Salvos by multiple ground interceptors shot down an intercontinental ballistic missile during a test Monday, a “milestone” first-time achievement, the U.S. Missile Defense Agency said.
Two ground-based interceptors were used in the test, MDA said in a statement Monday. The first was used to destroy the ICBM reentry vehicle.
The second interceptor “then looked at the resulting debris and remaining objects, and, not finding any other reentry vehicles, selected the next ‘most lethal object’ it could identify, and struck that, precisely as it was designed to do,” the statement said.
The target ICBM was launched from the Reagan Test Site on Kwajalein Atoll in the Marshall Islands, more than 4,000 miles from the two interceptors launched from Vandenberg Air Force Base, Calif.
Space-, ground- and sea-based sensors provided real-time target acquisition and tracking data to a command-and-control center during the test, the statement said. The interceptors were then launched beyond the Earth’s atmosphere, where they destroyed the target.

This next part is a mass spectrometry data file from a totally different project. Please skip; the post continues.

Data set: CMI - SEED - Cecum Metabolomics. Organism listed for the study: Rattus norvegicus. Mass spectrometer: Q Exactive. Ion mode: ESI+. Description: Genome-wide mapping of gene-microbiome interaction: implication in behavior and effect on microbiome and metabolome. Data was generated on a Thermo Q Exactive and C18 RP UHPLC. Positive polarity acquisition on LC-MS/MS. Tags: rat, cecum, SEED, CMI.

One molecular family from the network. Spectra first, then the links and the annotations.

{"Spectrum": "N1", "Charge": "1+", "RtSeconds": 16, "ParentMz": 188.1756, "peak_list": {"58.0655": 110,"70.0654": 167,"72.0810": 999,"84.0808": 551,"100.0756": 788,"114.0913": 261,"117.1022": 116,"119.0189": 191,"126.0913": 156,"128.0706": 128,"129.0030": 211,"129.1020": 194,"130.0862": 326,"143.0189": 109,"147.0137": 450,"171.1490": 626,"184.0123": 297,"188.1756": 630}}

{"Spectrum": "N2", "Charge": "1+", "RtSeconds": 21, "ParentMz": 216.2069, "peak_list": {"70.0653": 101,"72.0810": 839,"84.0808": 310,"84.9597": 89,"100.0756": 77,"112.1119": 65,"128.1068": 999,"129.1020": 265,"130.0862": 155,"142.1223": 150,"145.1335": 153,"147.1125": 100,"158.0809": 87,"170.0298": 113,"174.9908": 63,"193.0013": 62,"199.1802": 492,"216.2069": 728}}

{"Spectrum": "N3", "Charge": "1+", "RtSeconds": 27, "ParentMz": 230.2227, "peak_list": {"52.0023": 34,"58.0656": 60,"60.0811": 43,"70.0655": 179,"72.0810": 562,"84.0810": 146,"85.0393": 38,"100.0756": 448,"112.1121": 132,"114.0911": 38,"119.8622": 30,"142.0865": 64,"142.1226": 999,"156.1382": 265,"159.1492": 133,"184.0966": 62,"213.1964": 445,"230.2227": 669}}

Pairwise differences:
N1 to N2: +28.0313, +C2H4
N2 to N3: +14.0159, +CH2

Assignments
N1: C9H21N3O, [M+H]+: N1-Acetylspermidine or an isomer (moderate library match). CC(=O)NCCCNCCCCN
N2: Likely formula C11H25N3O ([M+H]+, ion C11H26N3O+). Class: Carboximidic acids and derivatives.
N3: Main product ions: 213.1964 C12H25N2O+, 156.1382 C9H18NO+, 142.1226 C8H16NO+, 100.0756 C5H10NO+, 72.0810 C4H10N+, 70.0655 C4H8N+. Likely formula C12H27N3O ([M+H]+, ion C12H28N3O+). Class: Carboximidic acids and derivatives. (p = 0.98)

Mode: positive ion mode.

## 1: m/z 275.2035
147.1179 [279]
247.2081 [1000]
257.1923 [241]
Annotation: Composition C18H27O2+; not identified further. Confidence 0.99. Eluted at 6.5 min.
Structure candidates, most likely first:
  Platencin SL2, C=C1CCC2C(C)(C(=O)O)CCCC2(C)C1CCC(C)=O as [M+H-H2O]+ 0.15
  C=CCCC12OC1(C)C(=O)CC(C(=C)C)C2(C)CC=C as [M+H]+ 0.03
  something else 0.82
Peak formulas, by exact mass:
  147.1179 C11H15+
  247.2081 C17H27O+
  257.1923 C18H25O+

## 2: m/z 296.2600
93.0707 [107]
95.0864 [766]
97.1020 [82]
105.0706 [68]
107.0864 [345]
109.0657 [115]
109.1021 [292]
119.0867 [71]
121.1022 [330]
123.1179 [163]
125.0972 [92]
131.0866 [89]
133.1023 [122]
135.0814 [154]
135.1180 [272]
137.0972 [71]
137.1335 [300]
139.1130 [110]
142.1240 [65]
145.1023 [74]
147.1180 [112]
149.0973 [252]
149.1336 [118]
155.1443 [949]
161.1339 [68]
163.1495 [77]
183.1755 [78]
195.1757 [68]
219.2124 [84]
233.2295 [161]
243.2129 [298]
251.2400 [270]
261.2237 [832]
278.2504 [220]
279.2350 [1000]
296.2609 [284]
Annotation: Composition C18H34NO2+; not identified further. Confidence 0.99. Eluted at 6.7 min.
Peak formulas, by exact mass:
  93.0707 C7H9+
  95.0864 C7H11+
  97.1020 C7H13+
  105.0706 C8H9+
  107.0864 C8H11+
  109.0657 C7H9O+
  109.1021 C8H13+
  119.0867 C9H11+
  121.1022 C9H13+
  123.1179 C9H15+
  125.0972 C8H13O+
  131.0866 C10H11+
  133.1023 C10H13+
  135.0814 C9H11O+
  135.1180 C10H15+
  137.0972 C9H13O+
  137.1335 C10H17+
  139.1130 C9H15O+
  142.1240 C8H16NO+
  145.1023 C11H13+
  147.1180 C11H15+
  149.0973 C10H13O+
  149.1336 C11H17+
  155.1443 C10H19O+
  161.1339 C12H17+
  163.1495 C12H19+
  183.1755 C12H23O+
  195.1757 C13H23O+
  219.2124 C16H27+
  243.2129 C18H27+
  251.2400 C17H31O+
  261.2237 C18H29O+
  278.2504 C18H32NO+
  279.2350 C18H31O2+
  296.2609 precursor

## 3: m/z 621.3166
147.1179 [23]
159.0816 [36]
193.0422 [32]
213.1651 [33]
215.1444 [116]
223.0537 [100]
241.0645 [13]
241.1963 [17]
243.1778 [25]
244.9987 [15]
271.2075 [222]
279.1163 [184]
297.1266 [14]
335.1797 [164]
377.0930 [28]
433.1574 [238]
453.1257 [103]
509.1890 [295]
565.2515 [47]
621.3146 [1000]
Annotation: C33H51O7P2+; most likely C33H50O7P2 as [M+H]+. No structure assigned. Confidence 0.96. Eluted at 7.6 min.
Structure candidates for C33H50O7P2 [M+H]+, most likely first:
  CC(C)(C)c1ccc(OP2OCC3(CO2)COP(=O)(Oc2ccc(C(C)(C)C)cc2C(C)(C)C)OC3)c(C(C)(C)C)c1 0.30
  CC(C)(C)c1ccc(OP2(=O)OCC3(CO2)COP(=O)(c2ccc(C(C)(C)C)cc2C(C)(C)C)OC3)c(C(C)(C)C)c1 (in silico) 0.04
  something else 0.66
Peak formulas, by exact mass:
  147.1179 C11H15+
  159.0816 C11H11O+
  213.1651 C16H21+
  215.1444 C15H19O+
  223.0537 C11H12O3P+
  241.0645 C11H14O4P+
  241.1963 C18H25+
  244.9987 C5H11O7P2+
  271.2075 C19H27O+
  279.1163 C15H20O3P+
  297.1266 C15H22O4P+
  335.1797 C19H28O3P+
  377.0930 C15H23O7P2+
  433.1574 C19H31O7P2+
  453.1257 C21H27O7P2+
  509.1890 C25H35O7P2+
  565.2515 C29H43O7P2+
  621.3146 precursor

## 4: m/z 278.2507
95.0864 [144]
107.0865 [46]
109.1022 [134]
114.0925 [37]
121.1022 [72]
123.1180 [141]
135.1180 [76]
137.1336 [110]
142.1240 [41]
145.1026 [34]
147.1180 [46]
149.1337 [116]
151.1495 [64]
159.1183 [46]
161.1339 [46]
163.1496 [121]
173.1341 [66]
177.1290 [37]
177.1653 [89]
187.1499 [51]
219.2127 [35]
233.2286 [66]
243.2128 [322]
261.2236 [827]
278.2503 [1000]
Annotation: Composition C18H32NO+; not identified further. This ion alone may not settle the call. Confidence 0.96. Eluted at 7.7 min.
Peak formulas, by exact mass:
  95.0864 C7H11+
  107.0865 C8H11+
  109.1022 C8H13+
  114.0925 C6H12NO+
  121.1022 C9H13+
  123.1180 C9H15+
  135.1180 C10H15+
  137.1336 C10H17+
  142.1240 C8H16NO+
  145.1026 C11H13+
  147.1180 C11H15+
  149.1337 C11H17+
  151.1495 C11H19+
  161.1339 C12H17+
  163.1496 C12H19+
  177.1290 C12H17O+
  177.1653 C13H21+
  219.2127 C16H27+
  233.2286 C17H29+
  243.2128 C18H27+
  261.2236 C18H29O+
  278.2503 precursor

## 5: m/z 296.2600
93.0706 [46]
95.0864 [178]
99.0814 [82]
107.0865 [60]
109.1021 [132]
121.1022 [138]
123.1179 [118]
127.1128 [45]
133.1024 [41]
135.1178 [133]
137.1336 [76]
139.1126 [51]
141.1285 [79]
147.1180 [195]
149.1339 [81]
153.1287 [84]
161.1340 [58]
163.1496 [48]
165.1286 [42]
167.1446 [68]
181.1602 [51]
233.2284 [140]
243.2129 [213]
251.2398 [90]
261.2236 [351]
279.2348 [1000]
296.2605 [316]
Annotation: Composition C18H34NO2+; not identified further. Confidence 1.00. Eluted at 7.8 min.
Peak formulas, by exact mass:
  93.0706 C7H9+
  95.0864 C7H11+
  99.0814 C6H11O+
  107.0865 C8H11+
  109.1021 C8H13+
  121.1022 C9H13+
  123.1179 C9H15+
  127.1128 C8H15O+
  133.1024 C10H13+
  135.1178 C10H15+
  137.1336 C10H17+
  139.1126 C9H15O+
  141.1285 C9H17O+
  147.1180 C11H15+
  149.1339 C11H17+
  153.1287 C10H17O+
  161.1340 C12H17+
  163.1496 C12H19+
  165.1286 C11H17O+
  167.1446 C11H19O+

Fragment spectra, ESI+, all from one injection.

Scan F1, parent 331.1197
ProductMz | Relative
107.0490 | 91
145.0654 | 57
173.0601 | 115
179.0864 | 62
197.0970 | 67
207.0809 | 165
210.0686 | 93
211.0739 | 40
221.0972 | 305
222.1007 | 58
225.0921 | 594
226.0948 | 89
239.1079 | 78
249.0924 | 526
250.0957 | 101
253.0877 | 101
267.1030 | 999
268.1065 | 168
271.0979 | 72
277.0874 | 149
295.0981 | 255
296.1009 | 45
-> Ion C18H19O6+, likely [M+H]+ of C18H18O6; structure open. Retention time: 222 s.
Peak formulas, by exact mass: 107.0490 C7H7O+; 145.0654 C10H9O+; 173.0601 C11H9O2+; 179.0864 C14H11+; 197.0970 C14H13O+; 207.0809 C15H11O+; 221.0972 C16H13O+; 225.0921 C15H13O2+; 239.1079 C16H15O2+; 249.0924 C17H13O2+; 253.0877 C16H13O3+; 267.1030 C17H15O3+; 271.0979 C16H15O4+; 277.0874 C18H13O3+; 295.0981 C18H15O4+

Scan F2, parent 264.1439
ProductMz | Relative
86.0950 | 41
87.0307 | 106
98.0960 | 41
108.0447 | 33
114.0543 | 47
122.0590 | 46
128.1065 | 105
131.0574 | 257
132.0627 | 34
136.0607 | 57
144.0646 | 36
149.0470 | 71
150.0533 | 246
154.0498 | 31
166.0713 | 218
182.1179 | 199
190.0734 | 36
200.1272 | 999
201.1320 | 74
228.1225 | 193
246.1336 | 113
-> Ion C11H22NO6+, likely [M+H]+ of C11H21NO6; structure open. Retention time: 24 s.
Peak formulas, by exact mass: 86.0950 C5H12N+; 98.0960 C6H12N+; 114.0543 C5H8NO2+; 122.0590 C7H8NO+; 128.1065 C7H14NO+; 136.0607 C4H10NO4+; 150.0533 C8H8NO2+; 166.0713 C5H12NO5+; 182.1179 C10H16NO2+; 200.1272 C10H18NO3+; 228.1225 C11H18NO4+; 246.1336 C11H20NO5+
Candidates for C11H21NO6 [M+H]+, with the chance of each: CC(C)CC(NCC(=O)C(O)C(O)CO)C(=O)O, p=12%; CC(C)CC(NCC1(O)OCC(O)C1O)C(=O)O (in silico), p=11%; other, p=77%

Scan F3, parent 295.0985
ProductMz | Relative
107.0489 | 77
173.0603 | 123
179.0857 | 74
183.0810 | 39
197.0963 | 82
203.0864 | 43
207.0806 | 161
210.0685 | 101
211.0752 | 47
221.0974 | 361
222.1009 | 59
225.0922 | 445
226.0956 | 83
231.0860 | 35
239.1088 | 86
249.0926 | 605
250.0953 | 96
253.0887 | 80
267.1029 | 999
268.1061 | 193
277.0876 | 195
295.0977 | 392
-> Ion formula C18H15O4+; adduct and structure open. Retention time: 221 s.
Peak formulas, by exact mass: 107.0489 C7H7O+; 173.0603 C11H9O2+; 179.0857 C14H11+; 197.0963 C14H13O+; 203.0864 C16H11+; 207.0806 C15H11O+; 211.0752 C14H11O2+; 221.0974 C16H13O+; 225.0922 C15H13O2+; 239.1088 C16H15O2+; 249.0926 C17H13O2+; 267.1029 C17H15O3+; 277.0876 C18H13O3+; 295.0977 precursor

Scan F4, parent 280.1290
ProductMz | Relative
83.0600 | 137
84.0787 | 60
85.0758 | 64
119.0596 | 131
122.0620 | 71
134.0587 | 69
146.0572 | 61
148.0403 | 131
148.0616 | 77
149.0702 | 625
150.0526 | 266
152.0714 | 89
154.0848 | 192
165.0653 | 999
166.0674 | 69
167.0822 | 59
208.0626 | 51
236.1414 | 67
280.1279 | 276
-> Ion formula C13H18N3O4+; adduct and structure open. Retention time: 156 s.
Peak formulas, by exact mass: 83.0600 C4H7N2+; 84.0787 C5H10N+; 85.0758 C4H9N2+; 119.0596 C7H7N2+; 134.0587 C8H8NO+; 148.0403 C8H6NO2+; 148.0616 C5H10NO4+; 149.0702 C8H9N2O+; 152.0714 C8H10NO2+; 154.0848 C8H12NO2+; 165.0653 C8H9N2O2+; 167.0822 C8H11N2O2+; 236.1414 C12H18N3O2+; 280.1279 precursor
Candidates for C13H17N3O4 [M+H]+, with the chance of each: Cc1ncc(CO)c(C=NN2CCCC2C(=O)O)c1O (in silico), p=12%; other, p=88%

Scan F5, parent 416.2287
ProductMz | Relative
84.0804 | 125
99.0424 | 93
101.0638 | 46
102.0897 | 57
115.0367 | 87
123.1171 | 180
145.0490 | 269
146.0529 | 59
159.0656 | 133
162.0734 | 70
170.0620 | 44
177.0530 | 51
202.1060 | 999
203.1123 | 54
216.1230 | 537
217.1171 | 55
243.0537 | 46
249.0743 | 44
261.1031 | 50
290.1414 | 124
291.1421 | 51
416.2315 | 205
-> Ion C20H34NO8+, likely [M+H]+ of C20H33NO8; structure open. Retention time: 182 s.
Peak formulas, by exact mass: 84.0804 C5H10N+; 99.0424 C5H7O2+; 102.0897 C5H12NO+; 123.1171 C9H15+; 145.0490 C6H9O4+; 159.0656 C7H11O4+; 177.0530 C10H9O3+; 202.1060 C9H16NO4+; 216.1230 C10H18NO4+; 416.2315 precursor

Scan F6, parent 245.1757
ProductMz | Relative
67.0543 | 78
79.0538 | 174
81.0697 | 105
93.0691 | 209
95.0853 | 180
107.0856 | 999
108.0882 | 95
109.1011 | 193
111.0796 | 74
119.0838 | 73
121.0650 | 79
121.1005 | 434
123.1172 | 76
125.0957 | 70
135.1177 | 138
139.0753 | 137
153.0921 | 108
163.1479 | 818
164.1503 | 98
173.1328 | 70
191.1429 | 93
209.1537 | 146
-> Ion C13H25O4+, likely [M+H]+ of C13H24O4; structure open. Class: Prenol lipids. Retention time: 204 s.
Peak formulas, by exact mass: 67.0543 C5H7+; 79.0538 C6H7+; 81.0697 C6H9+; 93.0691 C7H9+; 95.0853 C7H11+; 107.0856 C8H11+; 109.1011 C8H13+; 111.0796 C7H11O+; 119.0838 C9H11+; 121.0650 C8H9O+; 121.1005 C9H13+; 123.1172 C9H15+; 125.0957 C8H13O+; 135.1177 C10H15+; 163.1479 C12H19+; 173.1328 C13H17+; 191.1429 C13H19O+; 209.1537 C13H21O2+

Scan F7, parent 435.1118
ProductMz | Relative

ICBMs are defined as having a range of more than roughly 3,400 miles.
“This was the first [ground-based interceptor] salvo intercept of a complex, threat-representative ICBM target, and it was a critical milestone,” MDA Director Air Force Lt. Gen. Samuel Greaves said in the statement. “The system worked exactly as it was designed to do, and the results of this test provide evidence of the practicable use of the salvo doctrine within missile defense.”
He described the ground-based defense system as “vitally important” to the defense of the American mainland.
The MDA conducted the test in cooperation with the Joint Functional Component Command for Integrated Missile Defense, U.S. Northern Command, and elements of the U.S. Air Force Space Command’s 30th, 50th, and 460th Space Wings.
© 2019 the Stars and Stripes
Distributed by Tribune Content Agency, LLC.